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ansonia clock movement "Click" to Login or Register 
There is a number 5 on the rear lower right corner of my Ansonia shelf clock movement. Does anyone know what the number 5 stands for? I have also seen some with other numbers such as 4 1/2 and 5 1/2

John W. Moore
Posts: 29 | Location: Florida in the USA | Registered: June 15, 2015
IHC Member 1291
Picture of Buster Beck
Ansonia made over 140 different movements during their manufacturing days.

I believe the number you are referring to usually on the bottom right foot has to do with the length of a correct pendulum that would be used with this particular shelf/mantel clock.

That same number would/could be used if one were replacing the entire movement, then the same number movement would fit your pendulum with enough clearance and the mounting holes might even be the same.

[I'm not the best "go-to" clock guy on this forum, and I forgot more than I retained, hopefully this will be of help to you.]

Let's see what others bring to the table Wink

Posts: 6361 | Location: Texas in the USA | Registered: July 27, 2009
IHC Member 1725

Buster is right on. The number you are describing on your movement is for the correct length of the pendulum for your particular clock.

Best Regards,
Posts: 376 | Location: Conover, North Carolina in the USA | Registered: July 07, 2012
Life Member
And remember - that is the distance from the pivot point on the suspension spring to the center of mass (centroid) of the pendulum.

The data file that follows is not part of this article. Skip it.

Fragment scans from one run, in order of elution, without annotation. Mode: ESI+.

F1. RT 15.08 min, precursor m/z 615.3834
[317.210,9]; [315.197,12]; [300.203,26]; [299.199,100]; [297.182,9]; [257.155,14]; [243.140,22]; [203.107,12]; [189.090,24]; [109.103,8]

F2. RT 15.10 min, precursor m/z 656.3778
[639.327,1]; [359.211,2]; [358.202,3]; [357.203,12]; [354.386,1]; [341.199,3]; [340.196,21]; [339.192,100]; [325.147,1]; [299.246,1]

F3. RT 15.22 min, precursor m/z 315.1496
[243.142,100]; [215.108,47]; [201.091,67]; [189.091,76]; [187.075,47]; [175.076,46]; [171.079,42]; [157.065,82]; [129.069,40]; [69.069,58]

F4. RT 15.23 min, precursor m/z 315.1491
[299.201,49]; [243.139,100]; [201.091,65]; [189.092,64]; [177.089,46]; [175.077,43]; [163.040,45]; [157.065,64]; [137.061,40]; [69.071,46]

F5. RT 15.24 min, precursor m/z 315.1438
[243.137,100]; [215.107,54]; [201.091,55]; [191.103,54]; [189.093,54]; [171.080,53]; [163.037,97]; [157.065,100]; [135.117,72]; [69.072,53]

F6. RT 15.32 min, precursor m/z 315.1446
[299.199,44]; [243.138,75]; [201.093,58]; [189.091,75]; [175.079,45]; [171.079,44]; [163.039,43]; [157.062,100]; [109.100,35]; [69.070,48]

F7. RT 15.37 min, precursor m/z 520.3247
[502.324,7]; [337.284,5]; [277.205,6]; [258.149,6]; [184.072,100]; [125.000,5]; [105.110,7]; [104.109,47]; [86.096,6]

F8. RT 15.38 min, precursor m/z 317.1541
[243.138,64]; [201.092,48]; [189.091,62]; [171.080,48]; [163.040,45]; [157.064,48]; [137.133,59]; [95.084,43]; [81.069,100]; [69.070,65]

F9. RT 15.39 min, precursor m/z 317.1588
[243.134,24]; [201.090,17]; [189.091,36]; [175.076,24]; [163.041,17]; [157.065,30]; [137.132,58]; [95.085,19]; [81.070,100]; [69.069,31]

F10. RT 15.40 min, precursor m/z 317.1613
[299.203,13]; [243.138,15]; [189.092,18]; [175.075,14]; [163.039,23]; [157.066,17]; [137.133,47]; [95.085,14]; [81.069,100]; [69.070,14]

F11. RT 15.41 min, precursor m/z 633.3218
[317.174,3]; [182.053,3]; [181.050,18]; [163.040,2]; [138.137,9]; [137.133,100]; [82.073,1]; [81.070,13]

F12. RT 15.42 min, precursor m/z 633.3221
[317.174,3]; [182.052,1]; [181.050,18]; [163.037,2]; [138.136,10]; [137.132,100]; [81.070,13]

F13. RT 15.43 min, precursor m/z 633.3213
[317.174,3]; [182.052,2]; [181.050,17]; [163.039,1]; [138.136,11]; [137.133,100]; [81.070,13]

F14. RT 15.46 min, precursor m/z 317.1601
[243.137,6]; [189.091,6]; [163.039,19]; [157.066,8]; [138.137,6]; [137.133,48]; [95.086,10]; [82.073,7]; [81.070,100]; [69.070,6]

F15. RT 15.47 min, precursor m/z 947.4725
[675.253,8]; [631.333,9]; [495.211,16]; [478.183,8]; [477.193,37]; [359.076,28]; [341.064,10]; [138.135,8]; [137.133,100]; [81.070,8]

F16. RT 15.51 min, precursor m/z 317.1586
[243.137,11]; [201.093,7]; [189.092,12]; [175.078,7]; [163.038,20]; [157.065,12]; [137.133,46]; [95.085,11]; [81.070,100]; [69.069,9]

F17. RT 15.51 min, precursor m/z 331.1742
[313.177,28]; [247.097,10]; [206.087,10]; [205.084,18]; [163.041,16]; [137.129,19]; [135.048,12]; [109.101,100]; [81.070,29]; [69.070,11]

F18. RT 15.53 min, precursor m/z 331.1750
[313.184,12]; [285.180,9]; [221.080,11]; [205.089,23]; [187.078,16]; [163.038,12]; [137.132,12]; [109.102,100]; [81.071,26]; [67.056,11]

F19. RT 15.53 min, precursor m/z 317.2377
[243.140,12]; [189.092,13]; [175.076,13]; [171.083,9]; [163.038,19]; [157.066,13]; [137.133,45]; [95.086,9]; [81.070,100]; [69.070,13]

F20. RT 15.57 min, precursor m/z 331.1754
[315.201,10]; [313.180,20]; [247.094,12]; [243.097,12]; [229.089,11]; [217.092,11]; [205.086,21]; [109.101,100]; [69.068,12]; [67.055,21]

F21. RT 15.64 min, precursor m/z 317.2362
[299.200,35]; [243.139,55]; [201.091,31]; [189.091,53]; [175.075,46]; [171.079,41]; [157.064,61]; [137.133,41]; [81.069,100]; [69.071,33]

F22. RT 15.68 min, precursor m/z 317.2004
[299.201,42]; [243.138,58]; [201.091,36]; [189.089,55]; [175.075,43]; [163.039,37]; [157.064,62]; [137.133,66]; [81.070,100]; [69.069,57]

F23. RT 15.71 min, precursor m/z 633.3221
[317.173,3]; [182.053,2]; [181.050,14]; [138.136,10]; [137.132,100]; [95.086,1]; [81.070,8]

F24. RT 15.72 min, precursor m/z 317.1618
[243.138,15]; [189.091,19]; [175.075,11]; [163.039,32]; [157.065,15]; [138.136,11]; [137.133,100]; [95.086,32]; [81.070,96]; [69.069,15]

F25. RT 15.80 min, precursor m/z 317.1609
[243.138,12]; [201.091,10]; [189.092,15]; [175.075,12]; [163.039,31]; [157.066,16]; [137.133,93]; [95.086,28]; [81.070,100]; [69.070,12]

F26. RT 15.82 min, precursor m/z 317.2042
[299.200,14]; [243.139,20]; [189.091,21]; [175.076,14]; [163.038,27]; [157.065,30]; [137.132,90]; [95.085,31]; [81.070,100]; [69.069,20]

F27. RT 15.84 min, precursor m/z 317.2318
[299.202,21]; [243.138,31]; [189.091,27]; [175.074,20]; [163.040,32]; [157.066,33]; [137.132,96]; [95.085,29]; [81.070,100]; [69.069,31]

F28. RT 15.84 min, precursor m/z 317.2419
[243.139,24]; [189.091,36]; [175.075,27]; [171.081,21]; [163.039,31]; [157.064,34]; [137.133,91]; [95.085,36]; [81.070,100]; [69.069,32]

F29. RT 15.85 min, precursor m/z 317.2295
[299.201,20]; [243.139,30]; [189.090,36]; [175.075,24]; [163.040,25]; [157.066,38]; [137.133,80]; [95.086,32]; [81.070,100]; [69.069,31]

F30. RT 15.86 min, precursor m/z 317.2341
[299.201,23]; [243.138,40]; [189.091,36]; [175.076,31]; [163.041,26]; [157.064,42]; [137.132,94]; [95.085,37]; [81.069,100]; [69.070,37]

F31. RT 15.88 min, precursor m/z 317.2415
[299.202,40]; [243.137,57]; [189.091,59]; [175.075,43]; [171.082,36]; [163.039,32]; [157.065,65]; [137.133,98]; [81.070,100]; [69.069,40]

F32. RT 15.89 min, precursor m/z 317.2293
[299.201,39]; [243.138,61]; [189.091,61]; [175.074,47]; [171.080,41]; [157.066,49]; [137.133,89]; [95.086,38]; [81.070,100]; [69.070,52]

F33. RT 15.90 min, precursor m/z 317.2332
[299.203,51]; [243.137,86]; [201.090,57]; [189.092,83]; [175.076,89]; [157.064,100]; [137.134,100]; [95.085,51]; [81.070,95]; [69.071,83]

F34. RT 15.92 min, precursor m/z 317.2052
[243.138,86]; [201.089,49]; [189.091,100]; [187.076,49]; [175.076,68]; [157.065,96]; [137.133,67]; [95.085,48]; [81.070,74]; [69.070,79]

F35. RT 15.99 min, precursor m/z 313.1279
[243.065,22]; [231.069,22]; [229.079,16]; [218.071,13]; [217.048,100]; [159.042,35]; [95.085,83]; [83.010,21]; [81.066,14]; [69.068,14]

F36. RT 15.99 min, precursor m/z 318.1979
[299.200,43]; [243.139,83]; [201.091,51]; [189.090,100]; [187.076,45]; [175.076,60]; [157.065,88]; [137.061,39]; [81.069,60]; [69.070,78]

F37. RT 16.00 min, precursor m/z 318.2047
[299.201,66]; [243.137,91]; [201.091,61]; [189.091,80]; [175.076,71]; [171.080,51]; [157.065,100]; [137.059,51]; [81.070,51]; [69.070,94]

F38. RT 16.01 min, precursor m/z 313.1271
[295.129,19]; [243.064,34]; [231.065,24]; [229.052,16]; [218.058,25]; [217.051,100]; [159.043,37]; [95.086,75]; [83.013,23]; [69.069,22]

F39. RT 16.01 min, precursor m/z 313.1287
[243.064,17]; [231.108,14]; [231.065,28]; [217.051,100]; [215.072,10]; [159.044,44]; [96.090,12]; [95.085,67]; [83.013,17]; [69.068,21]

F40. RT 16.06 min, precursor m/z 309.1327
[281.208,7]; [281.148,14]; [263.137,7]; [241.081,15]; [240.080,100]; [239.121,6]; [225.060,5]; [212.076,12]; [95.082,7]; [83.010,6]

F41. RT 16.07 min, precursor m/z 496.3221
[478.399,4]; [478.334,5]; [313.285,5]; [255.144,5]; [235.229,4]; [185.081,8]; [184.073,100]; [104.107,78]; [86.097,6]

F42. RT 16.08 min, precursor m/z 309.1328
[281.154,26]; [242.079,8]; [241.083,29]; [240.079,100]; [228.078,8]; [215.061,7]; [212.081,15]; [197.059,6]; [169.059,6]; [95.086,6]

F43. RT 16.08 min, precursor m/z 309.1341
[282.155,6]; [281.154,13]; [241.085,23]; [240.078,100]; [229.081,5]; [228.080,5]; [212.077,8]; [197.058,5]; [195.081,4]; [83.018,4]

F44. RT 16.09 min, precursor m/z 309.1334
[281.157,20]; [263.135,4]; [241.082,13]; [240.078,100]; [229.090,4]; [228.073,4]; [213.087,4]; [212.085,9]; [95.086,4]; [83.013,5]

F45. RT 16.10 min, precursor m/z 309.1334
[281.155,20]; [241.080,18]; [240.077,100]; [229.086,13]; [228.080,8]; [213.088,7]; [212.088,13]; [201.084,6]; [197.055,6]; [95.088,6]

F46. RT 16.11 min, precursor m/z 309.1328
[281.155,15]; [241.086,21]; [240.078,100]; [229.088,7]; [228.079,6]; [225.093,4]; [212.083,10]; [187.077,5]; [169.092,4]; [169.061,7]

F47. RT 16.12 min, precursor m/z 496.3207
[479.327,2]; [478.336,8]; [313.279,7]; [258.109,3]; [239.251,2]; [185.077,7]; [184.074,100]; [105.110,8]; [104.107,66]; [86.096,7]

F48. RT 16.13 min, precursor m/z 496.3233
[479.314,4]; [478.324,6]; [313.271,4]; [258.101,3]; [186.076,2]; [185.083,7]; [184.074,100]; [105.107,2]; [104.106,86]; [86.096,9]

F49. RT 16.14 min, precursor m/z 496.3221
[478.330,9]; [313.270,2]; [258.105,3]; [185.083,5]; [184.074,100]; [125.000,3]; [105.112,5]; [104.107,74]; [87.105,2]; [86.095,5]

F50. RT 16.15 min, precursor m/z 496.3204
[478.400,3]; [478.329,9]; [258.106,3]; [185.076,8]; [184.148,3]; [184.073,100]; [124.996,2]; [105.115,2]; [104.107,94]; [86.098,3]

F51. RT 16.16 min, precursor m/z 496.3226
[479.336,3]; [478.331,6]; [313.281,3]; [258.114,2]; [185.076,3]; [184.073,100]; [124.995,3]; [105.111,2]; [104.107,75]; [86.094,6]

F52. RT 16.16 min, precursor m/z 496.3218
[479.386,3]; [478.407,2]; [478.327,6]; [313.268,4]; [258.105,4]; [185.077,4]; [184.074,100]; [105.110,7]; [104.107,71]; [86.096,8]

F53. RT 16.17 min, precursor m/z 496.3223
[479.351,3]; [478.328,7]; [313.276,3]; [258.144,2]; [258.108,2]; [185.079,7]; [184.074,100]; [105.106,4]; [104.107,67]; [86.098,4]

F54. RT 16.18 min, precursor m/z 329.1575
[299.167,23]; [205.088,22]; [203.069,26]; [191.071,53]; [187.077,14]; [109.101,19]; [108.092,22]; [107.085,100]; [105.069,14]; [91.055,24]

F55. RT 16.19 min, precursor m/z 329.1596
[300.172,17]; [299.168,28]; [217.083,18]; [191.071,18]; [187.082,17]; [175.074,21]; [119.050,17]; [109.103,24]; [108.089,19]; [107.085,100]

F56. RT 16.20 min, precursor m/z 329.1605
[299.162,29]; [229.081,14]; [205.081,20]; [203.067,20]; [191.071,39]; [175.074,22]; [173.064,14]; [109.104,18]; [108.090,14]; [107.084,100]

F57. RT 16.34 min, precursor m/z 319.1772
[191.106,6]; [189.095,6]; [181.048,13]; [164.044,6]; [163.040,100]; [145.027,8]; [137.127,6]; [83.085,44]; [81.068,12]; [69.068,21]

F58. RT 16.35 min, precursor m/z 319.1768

So if you are replacing the suspension, leave it a little too long, hang the movement on a test stand, and adjust the bob up to the proper length.

Don't just whack of a piece of pendulum wire at five inches and assume you have it right.

(An easy way to get real close is by using circular magnets in place of the bob. stack a few together until you have something that is about the same weight as the bob. Then clamp the end of the rod between them. They are easy to adjust, and will get you close enough that you should be able to make any necessary adjustment by raising or lowering the chops. (While magnetism is a big "no-no" with balance movements, it really has little effect on most pendulum movements, except the most accurate of regulators.)

Here is a photo of a Seth Thomas #41 movement I was messing about with, trying to create a long pendulum, to make the clock run at half speed. They are a little out of focus, but you can see the stack of magnets on the bottom rod, near the floor. (Incidentally, those pendulum rods are old bicycle spokes. I heated the ends with a propane torch, and bent each one around a piece of 1/4" round stock to create links.)

Posts: 213 | Location: Westminster, Maryland in the USA | Registered: March 02, 2015
Many thanks to each of you for the information you provided.

John W. Moore
Posts: 29 | Location: Florida in the USA | Registered: June 15, 2015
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